El Jebel developer is going for the ‘deep green’ | AspenTimes.com

El Jebel developer is going for the ‘deep green’

EL JEBEL ” A midvalley developer is on a mission to get people to look beyond the size of his proposed project in El Jebel and judge it partially on its environmental merits.

Ace Lane said he intends to set a new standard for environmental building in the Roaring Fork Valley with his Tree Farm project in El Jebel, a mix of residences, retail shops, restaurants, workshops and offices. He said the project will be “deep green” because of all its environmental aspects, including one of the largest private solar farms in Colorado.

“I really want to set a new standard ” not your standard green but wicked green,” Lane said.

He applied to Eagle County for approval of 249 residences in duplexes, triplexes and four-plexes and 95,000 square feet of retail, restaurants, office and workshop space. His land is across Highway 82 from Willits Town Center, where the Kodiak ski lake is located. Eagle County begins review of the project Dec. 4.

Less than one week after finalizing his proposal, Lane ran into a problem Monday night with people stumbling on the big numbers involved in his project. The Basalt Town Council said a project that large belongs in the town, not in unincorporated Eagle County. The board voted unanimously to write a letter asking Eagle County to deny the project and send it to Basalt.

Lane’s development team declined Tuesday to respond to Basalt’s direction. Jon Frederickson, Lane’s land-use planner, said Basalt’s concerns will be addressed in Eagle County’s public hearings.

In an interview prior to Basalt’s action, Lane expressed frustration that people don’t look at the merits of environmental development.

“My biggest hurdle is having people trust what I’m trying to do,” Lane said. “For the most part, when I tell people about this they look at me cross-eyed.”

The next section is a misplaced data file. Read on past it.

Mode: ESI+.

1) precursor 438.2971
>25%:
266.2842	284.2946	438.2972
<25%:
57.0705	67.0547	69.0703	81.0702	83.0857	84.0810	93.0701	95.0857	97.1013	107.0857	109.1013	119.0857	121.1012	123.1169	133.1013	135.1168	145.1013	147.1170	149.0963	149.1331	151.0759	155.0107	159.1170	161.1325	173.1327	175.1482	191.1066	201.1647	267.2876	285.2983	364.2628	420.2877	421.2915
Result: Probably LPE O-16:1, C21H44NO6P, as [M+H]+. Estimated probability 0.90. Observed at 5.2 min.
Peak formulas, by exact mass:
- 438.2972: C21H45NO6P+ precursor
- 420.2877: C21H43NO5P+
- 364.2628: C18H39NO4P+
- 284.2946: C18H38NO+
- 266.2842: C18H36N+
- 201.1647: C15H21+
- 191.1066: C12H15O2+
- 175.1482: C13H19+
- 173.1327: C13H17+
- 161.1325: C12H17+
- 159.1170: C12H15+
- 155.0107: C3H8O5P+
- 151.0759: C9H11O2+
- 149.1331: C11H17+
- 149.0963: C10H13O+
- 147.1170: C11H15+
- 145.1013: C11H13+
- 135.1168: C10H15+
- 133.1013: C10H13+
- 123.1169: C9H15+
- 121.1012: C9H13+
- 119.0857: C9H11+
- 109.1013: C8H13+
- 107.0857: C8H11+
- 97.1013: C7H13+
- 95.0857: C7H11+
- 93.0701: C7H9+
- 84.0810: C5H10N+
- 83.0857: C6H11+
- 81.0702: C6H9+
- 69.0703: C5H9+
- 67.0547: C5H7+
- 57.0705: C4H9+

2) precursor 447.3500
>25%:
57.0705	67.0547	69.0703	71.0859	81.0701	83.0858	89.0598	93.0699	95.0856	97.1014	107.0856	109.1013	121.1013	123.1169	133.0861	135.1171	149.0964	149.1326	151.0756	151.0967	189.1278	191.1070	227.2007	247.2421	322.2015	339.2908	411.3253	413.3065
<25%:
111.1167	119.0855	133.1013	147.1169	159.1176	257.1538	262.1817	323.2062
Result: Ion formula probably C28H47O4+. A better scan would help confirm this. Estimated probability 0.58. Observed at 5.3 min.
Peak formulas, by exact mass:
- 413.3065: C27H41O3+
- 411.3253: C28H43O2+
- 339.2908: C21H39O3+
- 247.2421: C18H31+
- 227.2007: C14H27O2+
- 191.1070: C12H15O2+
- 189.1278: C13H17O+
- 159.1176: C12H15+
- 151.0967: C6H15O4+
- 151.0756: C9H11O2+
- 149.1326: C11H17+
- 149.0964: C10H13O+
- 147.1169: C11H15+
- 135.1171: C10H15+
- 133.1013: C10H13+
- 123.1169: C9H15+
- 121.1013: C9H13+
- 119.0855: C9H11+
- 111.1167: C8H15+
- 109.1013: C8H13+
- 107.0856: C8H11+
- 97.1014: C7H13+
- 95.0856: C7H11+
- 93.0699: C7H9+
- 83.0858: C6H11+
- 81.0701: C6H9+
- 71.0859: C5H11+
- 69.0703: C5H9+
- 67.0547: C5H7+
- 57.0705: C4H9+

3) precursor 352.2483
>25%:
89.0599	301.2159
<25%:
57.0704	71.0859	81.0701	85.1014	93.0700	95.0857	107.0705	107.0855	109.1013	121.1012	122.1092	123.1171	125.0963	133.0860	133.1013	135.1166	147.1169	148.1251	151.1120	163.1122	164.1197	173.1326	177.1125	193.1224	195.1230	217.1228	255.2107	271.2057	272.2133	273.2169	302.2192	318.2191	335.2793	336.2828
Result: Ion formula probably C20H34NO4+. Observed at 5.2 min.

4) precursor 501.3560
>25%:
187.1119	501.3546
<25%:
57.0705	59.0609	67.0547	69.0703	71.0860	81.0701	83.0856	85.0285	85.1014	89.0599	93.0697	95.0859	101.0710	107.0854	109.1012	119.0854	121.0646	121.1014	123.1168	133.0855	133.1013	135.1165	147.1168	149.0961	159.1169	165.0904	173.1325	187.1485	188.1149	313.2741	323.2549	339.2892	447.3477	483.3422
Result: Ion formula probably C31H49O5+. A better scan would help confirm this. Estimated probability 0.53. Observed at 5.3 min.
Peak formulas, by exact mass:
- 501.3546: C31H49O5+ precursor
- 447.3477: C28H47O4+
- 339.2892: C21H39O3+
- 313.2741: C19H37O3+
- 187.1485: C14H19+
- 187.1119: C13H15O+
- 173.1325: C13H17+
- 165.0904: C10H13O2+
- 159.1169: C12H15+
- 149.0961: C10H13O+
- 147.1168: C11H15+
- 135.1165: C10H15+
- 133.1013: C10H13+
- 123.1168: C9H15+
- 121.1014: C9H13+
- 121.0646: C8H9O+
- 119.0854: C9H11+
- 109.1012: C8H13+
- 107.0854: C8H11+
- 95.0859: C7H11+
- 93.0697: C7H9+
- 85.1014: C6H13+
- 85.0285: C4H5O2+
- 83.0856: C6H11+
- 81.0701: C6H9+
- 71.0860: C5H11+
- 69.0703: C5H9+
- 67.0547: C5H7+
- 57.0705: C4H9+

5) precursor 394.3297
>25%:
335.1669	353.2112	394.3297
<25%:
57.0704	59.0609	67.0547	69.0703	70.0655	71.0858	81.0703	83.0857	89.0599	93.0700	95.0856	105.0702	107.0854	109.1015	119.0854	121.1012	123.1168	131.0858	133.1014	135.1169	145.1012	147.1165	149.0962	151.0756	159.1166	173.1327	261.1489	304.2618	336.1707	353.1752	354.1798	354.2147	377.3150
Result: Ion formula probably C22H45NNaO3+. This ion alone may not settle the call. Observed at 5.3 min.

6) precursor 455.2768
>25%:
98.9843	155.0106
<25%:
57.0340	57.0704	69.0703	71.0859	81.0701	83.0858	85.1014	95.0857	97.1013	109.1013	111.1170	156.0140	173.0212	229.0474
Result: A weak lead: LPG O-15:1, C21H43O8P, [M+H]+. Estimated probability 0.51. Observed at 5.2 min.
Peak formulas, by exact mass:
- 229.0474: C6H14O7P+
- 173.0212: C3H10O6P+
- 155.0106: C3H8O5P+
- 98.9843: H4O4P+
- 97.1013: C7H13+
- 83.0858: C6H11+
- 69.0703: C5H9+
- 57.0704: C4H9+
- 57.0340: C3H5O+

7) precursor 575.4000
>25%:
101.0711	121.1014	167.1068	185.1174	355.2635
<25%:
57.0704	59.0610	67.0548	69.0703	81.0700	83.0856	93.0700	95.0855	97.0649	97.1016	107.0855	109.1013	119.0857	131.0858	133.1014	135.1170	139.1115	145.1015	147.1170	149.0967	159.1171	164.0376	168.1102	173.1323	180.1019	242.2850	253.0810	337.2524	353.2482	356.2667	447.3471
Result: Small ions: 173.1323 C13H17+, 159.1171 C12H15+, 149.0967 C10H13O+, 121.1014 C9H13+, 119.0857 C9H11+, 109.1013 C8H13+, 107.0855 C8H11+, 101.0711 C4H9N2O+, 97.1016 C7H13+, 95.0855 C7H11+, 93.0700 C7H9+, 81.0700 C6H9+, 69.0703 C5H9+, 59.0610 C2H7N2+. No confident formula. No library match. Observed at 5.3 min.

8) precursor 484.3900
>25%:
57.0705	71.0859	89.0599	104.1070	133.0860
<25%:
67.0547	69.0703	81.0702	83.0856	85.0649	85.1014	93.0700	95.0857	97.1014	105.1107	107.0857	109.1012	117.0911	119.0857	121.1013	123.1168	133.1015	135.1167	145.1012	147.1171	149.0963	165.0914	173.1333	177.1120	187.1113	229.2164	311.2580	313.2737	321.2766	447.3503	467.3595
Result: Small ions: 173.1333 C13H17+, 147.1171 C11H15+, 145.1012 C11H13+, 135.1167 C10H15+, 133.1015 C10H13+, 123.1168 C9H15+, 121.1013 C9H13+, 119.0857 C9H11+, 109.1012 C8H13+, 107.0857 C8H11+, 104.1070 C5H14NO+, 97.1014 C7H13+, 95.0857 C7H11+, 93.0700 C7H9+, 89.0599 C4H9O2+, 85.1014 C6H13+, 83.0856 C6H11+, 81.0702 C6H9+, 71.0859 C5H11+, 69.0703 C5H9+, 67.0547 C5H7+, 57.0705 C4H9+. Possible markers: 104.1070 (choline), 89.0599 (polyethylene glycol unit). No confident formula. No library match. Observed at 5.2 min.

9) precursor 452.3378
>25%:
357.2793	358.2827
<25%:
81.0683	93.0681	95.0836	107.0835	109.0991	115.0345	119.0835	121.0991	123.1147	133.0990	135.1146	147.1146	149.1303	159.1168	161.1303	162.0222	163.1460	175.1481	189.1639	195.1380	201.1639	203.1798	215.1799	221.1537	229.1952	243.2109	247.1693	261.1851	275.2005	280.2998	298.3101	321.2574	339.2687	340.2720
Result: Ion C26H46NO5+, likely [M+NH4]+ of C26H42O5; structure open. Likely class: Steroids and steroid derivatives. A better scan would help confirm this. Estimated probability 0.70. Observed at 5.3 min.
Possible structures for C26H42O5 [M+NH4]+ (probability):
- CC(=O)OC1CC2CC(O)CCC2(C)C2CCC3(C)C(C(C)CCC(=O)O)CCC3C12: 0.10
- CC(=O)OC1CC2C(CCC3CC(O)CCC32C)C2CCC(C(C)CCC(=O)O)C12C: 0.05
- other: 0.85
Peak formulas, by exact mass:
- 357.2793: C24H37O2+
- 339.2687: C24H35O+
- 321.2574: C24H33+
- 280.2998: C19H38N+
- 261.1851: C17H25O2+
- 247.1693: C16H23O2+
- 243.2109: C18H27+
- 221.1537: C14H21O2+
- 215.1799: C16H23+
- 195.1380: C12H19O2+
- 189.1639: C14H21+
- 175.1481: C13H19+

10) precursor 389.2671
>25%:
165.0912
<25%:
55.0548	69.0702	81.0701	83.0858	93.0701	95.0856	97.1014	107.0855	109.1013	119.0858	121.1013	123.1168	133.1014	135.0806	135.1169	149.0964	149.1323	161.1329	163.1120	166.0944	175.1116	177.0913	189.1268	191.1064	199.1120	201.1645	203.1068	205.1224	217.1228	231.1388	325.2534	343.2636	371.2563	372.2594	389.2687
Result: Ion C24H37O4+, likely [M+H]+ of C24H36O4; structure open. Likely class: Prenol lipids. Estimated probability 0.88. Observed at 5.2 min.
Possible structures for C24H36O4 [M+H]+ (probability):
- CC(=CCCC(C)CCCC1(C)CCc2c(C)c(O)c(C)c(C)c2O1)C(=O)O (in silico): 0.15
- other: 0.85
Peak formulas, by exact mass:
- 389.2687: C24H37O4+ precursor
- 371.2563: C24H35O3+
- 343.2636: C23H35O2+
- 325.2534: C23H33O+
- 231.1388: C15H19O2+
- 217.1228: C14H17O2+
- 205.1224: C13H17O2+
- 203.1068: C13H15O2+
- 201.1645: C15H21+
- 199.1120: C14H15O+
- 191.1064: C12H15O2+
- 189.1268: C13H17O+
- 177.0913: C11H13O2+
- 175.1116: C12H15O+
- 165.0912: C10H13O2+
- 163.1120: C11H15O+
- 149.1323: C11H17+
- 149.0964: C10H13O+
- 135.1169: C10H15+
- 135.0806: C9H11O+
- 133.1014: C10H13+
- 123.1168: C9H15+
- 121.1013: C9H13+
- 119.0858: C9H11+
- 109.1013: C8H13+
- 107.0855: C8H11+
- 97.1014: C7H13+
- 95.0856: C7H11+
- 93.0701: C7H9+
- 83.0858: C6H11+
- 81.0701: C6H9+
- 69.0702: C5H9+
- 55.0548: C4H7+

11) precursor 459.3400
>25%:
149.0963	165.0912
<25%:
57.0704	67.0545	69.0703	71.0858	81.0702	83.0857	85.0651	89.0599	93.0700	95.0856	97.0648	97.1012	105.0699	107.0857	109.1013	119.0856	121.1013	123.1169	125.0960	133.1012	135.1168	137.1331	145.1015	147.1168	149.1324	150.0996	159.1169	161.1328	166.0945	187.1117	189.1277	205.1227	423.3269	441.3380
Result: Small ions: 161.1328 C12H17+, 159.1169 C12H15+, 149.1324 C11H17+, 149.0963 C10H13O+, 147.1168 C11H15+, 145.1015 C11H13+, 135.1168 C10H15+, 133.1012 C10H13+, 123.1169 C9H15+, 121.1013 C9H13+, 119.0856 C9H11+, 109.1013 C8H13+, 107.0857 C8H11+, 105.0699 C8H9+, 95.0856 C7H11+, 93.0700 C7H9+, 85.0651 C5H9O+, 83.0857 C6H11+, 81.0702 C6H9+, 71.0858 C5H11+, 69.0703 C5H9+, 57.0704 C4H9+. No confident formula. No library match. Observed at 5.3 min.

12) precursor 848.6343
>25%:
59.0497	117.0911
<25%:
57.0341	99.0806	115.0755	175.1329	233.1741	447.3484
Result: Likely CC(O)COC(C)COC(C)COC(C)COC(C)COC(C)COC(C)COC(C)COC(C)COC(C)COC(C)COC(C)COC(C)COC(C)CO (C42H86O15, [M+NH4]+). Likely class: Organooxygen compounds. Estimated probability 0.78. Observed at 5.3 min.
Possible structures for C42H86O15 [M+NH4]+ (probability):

He points to his record as a developer as proof that he can deliver on green promises. Lane developed the Blue Creek subdivision near Catherine Store. He built a spec house there that he claims is a model for green development. It requires 73 points in areas such as energy efficiency and use of sustainable materials to earn LEED certification, a nationally recognized standard of green construction, he said.

Lane claimed his Blue Creek house amassed 320 points.

He believes there is a long list of environmental features that should weigh into the review of his proposed Tree Farm development. Those include:

A 200-kilowatt photovoltaic solar farm on the property. “On average, this solar system would produce in excess of 1.1 megawatts of power each day, representing an estimated 25 percent of each home’s daily energy consumption,” the application says.

Two micro-hydro plants would be constructed on the ditch network that will supply water for irrigation. Those micro-hydro plants would provide additional power for the community.

Energy conservation also will be addressed in the design, with everything from a southern orientation to highly efficient construction of buildings, according to Frederickson. About 2,700 trees would be planted within the community. That number is intended to offset some of the production of greenhouse gases produced by residents there.

The residential units will be clustered, and an extensive trail network will encourage walking between the residential neighborhoods and the commercial areas. In addition, proposed bus stops at the Tree Farm and across Highway 82 at Willits Town Center will place every residence within one-quarter mile of a transit station, Frederickson said.

Lane said he is able to pursue the deep green design because of a change in his partners. Lane teamed with his brothers and family business, Lane Industries Inc., in 2006 to produce a different development plan. Their proposal failed to earn approval from Eagle County so it was withdrawn and reworked.

Lane said he bought out Lane Industries and is now teaming with just one of his brothers in the project. That allowed him to revise the proposal and make it more green.

“It was too corporate, and the visions were different,” he said of the initial arrangement with all his brothers.

scondon@aspentimes.com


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